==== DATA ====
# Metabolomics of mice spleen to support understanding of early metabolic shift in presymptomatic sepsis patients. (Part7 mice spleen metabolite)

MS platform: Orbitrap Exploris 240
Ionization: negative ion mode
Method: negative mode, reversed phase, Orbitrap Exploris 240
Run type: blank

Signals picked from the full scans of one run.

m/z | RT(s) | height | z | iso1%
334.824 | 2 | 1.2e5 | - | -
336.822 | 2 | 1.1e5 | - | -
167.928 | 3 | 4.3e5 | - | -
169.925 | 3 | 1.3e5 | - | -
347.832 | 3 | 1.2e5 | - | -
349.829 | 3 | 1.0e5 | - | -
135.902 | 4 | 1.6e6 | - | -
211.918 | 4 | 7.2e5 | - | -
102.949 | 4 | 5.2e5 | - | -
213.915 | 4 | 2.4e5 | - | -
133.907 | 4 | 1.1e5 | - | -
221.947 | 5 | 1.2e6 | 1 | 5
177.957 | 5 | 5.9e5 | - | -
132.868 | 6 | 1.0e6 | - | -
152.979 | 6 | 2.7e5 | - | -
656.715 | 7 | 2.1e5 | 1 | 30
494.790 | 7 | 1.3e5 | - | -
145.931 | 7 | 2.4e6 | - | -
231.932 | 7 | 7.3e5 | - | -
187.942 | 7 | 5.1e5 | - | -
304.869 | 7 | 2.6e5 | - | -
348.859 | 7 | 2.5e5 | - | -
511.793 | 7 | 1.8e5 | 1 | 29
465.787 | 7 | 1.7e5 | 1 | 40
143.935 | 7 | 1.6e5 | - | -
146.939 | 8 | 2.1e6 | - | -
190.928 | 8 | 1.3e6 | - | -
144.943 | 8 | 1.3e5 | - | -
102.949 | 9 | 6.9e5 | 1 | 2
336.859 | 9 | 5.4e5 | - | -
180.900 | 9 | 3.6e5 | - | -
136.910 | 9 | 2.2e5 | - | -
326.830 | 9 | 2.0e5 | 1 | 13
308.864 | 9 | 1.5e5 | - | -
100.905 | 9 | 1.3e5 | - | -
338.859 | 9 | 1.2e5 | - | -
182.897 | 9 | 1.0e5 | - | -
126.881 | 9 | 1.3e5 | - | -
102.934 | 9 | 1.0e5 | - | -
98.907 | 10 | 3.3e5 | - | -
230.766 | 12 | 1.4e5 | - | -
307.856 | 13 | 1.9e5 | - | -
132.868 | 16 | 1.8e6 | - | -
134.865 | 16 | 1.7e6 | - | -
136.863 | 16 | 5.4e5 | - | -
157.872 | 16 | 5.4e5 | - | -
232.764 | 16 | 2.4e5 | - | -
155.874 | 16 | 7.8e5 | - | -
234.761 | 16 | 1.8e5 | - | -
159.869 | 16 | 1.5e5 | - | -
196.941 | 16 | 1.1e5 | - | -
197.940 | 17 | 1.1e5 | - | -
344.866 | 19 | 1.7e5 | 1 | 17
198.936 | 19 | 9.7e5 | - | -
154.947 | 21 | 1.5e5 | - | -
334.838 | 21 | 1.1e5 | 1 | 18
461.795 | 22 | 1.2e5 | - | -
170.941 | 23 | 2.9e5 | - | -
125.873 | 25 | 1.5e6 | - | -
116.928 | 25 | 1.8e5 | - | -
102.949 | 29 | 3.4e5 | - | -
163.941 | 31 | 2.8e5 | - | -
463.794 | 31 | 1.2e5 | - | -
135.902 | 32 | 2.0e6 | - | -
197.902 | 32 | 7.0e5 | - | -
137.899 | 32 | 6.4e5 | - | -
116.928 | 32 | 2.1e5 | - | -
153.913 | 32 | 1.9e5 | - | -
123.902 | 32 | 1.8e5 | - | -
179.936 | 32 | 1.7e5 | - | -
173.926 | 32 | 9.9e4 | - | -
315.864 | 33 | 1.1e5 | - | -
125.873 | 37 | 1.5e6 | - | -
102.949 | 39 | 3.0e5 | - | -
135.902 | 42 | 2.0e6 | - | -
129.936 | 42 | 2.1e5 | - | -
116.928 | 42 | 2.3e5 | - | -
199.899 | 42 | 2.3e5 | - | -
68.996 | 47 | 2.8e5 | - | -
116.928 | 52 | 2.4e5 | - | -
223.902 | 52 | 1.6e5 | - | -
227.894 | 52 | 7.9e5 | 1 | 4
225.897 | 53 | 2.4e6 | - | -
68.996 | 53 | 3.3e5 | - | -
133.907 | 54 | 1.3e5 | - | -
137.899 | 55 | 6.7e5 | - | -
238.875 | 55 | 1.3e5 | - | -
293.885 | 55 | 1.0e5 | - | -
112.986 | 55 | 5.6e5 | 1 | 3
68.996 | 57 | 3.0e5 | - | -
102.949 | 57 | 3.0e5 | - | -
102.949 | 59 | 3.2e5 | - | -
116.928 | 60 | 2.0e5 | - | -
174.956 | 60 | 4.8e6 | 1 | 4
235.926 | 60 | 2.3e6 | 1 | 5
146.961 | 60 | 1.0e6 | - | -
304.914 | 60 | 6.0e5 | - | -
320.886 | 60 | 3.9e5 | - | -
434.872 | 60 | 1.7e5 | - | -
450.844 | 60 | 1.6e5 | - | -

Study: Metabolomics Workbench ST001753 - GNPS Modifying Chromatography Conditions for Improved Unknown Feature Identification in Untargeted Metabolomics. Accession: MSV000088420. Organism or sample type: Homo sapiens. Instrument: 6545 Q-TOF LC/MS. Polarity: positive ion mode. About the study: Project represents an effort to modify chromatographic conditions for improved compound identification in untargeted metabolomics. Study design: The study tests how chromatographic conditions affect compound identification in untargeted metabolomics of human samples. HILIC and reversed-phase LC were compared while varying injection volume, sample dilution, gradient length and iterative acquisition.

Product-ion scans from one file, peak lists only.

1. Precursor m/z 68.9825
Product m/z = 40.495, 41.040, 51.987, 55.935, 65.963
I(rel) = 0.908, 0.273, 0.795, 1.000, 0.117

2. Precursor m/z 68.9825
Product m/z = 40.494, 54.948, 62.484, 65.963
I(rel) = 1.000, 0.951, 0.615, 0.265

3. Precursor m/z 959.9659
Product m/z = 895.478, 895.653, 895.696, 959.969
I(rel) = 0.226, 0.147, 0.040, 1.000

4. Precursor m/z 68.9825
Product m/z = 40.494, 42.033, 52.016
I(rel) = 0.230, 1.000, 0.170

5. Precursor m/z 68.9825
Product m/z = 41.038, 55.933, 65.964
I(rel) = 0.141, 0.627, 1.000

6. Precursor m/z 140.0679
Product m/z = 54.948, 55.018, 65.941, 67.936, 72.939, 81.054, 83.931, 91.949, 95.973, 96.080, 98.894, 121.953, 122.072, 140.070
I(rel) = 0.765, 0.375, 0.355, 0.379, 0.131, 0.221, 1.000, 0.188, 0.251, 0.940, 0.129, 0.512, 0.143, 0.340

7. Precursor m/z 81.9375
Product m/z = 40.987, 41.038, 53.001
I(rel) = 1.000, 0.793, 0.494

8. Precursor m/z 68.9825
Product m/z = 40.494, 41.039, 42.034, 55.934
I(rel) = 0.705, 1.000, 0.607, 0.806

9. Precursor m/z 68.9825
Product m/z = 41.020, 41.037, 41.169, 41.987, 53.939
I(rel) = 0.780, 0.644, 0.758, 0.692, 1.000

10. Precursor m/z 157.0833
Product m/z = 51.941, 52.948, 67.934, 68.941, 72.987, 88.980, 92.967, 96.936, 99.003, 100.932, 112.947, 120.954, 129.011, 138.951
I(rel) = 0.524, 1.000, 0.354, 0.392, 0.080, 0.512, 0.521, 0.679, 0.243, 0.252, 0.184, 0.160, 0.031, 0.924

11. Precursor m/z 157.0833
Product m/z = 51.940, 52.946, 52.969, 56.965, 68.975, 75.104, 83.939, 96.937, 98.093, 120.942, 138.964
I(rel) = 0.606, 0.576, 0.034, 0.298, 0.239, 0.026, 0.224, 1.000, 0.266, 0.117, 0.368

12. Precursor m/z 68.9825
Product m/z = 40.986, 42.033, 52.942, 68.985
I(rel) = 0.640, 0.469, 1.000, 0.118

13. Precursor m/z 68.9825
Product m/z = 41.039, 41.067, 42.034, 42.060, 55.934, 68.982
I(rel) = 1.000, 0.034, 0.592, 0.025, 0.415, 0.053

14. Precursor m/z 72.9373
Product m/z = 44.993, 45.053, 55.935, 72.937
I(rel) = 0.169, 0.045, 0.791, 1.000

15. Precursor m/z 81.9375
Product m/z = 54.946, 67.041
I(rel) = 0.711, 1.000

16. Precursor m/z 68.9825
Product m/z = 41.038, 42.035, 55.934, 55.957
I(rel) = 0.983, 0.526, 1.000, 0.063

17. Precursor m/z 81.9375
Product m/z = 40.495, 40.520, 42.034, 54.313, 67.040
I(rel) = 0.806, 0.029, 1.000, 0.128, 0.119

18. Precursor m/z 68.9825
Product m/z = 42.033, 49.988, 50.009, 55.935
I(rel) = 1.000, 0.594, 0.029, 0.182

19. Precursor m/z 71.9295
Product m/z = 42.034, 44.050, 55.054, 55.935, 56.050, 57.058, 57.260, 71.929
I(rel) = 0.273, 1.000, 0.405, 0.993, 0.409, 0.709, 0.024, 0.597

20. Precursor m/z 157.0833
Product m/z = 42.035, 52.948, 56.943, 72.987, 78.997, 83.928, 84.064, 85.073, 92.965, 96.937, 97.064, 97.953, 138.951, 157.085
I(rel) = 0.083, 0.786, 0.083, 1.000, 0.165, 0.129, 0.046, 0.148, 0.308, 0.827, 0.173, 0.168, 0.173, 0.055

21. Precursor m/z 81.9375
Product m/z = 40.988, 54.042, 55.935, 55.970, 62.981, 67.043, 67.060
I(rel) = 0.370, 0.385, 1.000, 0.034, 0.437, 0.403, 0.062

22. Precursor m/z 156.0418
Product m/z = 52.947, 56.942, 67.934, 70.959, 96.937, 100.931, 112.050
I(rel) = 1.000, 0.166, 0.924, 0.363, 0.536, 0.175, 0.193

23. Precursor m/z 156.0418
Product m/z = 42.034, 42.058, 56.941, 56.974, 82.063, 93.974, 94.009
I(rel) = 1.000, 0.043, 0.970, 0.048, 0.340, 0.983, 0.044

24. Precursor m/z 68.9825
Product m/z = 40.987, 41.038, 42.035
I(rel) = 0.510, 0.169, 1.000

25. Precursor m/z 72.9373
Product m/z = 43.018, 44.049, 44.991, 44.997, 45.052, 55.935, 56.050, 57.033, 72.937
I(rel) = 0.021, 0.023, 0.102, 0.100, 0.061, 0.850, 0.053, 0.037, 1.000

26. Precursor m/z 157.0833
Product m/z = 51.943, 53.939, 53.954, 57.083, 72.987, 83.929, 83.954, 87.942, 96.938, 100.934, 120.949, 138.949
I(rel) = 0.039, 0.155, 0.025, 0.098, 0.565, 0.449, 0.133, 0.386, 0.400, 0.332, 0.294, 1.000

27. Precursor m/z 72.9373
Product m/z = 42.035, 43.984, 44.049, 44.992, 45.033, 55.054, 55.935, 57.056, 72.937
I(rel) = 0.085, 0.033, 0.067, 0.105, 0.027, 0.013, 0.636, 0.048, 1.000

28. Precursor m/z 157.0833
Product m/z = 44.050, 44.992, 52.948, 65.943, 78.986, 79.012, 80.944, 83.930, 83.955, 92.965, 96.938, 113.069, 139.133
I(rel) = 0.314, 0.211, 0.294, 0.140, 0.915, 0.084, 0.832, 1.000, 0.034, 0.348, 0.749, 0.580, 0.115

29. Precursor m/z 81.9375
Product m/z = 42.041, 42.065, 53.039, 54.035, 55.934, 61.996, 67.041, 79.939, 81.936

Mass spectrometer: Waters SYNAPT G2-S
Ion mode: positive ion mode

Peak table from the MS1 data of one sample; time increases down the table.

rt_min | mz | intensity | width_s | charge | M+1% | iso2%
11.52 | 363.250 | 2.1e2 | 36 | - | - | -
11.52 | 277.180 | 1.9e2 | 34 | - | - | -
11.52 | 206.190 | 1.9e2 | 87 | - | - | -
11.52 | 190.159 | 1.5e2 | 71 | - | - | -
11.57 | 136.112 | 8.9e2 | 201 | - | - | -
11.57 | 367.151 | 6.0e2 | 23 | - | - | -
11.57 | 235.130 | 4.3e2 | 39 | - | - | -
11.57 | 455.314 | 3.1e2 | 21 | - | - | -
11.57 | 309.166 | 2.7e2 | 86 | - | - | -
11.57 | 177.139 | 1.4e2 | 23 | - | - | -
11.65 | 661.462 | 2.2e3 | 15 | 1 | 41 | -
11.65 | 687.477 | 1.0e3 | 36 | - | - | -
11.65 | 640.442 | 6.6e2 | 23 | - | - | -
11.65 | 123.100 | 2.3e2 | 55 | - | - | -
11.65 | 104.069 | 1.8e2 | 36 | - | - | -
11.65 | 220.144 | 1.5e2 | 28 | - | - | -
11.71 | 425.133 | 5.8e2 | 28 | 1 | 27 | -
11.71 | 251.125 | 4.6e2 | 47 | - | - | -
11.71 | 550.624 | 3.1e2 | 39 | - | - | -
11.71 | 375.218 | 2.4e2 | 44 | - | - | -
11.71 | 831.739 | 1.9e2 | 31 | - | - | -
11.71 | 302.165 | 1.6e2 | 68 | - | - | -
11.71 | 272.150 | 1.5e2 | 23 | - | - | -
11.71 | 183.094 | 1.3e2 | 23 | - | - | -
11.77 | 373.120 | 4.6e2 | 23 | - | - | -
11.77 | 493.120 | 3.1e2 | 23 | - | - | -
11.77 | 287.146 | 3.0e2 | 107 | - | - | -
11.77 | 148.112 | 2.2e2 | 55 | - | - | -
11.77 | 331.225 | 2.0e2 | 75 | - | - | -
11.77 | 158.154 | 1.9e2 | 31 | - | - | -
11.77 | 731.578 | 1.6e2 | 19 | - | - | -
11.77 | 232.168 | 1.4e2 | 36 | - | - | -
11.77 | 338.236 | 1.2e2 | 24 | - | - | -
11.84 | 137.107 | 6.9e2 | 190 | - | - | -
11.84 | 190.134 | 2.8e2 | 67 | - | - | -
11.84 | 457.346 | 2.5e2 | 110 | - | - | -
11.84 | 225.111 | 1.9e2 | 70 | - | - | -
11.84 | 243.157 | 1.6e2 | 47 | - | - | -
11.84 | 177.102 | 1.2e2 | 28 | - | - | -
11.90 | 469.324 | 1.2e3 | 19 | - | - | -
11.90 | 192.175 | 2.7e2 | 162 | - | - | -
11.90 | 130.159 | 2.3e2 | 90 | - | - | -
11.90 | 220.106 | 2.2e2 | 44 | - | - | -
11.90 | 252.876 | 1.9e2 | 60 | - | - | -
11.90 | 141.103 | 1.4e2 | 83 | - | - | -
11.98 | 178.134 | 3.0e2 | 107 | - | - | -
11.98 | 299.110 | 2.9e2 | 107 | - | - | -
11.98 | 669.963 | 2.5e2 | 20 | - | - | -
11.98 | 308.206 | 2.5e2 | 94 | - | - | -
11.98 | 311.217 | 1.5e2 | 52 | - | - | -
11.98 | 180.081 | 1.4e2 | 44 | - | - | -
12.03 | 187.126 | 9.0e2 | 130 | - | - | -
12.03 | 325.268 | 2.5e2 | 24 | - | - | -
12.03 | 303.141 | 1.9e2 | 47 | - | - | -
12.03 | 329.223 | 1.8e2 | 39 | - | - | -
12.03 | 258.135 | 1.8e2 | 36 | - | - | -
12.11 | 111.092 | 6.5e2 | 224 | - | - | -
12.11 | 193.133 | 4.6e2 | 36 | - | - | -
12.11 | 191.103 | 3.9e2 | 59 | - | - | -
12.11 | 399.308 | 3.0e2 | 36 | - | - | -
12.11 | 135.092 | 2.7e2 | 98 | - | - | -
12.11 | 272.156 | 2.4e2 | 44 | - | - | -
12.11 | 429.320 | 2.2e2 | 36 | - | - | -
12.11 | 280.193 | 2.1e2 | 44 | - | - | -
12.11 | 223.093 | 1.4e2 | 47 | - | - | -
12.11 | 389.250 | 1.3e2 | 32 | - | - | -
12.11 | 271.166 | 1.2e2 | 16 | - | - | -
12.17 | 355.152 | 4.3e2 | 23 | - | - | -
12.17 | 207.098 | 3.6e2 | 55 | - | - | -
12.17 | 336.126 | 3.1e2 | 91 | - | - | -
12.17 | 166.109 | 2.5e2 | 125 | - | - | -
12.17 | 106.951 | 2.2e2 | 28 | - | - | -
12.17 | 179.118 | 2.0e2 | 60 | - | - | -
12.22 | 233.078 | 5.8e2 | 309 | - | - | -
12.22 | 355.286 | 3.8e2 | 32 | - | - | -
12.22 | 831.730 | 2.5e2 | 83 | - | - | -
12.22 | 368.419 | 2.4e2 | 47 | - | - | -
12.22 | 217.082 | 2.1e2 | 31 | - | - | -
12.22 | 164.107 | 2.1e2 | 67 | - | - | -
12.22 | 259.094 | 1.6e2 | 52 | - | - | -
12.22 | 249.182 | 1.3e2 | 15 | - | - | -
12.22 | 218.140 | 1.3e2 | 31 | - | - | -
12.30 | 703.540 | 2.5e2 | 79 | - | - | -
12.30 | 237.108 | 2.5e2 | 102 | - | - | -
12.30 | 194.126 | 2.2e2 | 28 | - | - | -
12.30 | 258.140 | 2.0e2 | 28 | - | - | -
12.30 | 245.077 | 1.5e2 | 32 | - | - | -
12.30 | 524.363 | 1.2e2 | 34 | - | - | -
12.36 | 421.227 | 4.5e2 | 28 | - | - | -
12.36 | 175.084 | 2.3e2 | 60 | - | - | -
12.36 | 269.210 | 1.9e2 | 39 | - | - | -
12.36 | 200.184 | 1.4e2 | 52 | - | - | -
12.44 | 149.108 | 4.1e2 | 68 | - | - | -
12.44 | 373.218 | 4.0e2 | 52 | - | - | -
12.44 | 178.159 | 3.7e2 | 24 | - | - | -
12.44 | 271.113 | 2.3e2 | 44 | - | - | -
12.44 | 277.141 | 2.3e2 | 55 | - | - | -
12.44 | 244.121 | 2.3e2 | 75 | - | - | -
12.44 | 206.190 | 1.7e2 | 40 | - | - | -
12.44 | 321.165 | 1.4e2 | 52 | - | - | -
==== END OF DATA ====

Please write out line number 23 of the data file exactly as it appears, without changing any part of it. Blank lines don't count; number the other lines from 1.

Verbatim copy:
656.715 | 7 | 2.1e5 | 1 | 30